“Given recent attention on the impact of health care reform on health care costs and premiums, we wanted to share the following facts:
- The impact the ACA will have on premiums will vary considerably depending on a where a person lives, what coverage they have today, and their age, gender, and health status. Simply looking at averages does not explain what these changes will mean for a particular person in a particular state. To learn more about the wide variation in impact, visit www.TimeforAffordability.org/changes.
- When examining the impact of the ACA on premiums, it is important to consider the wide variation in impact across states. According to a previous Society of Actuaries (SOA) study, “the significant state-by-state variation can be attributed to many factors, including whether or not the state sponsored a high-risk pool, differences in current underwriting practices, and demographic characteristic and income level differences in state populations. In simplest terms, the states that will see large increases generally have low current individual costs and those showing decreases have high current individual costs, with all states moving closer together but at a higher level overall.” For more, view Society of Actuaries: ACA Impact Will Vary “Substantially Across State Lines”.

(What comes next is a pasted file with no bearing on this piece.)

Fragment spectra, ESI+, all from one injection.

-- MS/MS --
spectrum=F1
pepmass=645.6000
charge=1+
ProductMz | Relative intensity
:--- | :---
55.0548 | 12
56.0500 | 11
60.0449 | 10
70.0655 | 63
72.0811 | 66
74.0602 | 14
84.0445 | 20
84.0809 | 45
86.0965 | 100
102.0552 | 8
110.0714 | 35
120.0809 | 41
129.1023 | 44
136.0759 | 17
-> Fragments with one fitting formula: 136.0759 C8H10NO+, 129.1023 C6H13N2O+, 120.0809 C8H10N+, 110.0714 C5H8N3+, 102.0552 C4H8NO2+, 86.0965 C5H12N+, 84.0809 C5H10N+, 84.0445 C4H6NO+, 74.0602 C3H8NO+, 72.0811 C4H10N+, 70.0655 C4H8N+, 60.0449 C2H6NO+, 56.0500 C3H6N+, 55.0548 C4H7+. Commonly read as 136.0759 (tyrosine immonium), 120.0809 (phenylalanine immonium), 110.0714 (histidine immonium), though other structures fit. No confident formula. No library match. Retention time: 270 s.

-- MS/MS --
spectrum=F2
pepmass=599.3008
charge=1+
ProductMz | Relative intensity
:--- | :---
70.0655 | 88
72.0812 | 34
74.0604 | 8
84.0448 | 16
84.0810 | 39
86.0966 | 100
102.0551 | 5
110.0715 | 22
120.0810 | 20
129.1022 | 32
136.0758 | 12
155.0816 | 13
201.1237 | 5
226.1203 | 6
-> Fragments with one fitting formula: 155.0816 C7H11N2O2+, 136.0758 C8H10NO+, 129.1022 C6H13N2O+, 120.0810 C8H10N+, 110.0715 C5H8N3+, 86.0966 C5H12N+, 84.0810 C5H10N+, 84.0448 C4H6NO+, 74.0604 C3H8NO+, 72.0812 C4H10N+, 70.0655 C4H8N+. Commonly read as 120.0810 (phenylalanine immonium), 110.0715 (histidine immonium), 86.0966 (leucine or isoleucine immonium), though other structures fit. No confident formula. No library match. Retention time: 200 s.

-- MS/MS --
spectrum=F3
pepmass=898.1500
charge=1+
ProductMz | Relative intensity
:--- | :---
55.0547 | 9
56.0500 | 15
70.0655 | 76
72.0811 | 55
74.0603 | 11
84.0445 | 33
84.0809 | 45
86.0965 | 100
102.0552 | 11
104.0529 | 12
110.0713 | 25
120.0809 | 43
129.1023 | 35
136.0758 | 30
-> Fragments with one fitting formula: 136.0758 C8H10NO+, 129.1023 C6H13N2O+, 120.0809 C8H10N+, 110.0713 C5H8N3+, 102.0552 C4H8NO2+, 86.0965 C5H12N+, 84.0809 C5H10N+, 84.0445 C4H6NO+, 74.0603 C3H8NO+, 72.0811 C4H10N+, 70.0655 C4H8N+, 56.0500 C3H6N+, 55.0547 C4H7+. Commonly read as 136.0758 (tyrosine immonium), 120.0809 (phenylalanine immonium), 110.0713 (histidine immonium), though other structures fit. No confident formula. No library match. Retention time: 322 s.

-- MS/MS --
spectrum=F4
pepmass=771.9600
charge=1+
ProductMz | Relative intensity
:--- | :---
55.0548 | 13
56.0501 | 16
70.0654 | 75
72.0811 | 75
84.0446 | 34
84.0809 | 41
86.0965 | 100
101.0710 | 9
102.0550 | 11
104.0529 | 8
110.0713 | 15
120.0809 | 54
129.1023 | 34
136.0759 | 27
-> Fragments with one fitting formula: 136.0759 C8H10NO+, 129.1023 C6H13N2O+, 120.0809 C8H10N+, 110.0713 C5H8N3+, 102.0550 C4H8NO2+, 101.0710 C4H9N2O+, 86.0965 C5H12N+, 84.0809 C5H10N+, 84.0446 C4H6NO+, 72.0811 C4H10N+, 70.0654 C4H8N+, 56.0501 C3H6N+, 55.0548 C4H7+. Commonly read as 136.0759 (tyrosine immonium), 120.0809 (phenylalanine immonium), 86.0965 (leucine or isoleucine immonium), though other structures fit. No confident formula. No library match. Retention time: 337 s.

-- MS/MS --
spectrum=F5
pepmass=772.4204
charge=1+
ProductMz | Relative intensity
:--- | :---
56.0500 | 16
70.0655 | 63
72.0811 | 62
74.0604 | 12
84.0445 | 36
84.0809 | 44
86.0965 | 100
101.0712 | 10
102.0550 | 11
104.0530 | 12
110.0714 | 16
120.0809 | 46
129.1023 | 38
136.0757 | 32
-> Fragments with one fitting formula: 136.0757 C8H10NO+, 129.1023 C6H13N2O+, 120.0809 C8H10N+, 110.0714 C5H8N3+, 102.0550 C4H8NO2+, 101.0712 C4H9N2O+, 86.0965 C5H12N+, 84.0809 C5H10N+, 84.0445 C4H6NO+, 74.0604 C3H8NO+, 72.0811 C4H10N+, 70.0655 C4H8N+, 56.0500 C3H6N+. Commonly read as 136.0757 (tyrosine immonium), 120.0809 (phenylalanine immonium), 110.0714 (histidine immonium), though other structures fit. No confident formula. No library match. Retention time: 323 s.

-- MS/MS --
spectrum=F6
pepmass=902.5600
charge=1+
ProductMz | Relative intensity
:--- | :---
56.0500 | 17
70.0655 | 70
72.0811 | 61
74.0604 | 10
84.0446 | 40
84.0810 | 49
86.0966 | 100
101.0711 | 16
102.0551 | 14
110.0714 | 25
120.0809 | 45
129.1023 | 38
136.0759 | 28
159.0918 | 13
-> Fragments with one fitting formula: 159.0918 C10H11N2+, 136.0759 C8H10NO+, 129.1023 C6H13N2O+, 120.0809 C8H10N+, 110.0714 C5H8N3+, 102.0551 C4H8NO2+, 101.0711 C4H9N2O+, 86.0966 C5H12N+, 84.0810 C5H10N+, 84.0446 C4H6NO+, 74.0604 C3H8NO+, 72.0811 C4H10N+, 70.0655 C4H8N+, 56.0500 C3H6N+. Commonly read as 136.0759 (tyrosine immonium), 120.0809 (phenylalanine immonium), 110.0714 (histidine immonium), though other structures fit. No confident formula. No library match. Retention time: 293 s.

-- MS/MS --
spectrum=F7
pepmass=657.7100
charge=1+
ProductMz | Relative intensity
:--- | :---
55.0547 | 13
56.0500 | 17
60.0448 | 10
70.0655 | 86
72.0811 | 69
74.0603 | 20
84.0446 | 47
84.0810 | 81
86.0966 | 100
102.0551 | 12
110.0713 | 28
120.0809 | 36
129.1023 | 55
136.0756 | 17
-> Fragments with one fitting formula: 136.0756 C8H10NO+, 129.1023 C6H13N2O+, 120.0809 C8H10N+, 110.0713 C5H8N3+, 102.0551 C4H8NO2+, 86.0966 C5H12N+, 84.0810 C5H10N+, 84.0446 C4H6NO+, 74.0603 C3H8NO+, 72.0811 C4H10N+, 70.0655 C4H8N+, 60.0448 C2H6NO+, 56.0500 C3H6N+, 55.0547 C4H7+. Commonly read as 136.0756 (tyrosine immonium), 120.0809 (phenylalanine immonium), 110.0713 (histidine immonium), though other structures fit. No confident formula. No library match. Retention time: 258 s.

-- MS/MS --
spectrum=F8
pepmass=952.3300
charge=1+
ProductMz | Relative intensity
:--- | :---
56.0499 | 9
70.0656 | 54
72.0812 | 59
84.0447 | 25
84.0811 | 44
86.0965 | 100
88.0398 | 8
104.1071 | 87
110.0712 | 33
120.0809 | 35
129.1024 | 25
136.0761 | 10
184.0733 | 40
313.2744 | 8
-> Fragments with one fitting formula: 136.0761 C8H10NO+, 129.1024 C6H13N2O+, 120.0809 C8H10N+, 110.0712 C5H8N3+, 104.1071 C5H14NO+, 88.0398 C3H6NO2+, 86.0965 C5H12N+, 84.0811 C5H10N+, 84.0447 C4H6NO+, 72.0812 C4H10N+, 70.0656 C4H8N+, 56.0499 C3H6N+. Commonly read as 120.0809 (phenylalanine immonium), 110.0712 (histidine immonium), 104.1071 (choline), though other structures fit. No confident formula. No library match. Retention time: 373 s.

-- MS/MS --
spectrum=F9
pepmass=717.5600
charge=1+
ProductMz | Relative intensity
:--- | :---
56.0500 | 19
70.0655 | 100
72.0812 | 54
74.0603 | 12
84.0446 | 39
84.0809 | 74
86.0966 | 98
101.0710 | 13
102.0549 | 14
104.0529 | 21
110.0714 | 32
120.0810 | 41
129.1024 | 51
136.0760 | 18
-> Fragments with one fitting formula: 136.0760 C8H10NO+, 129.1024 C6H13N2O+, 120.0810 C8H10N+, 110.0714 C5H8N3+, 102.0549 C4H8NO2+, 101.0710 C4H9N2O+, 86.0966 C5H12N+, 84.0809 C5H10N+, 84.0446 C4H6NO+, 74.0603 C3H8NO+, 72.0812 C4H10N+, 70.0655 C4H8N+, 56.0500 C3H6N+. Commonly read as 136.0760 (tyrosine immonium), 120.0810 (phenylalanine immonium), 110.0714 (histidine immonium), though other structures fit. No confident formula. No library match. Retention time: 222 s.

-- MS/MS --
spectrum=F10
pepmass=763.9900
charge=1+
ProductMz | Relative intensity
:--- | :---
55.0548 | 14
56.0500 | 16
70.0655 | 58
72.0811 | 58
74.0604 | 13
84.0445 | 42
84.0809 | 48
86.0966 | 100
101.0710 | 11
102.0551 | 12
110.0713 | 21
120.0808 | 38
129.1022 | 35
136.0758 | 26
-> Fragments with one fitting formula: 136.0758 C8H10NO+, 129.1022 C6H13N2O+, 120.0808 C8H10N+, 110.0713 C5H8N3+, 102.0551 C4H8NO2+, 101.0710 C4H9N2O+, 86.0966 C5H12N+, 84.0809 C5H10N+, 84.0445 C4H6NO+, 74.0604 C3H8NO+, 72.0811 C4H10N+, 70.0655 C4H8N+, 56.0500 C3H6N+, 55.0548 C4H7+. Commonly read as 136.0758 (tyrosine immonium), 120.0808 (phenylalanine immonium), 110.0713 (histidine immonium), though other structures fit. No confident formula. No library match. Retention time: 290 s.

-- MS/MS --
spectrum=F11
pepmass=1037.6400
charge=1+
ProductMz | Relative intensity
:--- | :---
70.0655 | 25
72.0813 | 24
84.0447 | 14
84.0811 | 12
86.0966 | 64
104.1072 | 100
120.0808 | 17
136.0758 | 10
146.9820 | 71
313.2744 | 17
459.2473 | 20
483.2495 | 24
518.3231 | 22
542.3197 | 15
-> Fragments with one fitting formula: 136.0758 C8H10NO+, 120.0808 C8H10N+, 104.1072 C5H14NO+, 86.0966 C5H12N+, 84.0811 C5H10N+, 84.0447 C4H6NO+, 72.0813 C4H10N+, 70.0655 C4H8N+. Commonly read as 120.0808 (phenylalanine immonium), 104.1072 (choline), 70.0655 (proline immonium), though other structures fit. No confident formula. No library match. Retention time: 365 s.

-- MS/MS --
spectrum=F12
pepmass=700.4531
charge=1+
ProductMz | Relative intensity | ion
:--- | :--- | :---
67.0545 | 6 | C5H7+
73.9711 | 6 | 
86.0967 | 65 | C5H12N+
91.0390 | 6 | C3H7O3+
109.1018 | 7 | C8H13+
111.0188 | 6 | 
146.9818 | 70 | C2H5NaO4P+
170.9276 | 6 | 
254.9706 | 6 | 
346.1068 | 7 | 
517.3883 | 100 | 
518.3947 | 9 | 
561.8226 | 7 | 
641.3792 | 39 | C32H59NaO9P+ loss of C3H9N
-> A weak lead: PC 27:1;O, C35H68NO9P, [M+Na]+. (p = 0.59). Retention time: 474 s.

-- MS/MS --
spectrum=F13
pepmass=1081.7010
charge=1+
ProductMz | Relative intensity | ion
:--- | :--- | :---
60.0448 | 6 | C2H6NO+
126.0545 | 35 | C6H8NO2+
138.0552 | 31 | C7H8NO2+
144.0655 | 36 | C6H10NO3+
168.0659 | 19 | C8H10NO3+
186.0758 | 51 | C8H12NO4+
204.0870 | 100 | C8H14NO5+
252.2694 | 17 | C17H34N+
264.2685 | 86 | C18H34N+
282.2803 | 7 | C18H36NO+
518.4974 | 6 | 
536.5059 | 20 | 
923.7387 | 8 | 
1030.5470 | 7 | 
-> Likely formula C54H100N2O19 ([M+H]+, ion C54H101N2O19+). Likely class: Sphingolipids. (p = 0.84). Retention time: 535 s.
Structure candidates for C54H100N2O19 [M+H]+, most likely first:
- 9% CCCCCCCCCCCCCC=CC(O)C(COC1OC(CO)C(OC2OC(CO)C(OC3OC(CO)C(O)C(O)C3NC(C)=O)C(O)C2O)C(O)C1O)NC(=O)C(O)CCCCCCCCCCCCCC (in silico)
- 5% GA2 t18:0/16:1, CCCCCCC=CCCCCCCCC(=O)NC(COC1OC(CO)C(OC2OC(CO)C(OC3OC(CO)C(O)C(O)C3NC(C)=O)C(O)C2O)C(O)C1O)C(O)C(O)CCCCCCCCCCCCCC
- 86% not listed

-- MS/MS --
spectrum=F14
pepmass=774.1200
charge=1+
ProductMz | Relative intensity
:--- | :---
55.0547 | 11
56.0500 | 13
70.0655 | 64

- A new AHIP infographic, The Facts about Health Plan Administrative Costs and Profits, highlights the fact that premiums are driven primarily by the underlying cost of medical care and not health plans administrative costs and profits.
- The MLR is not simply a cap on health plans’ profits, salaries, and marketing costs. The MLR caps any expense that does not go directly to pay for medical care or is not included on a pre-approved list of “activities that improve health care quality.” As a result, this regulation places an arbitrary cap on what health plans can spend on a variety of programs and services that improve the quality and safety of patient care, help patients navigate a complicated delivery system, and help control soaring medical costs. Check out AHIP’s Coverage blog: Medical Loss Ratio – What You Need to Know.
- To help put the $500 million in MLR rebates in perspective, the ACA’s new health insurance tax alone will increase premiums by $8 billion next year, increasing an average family’s premium by more than $350 in 2014.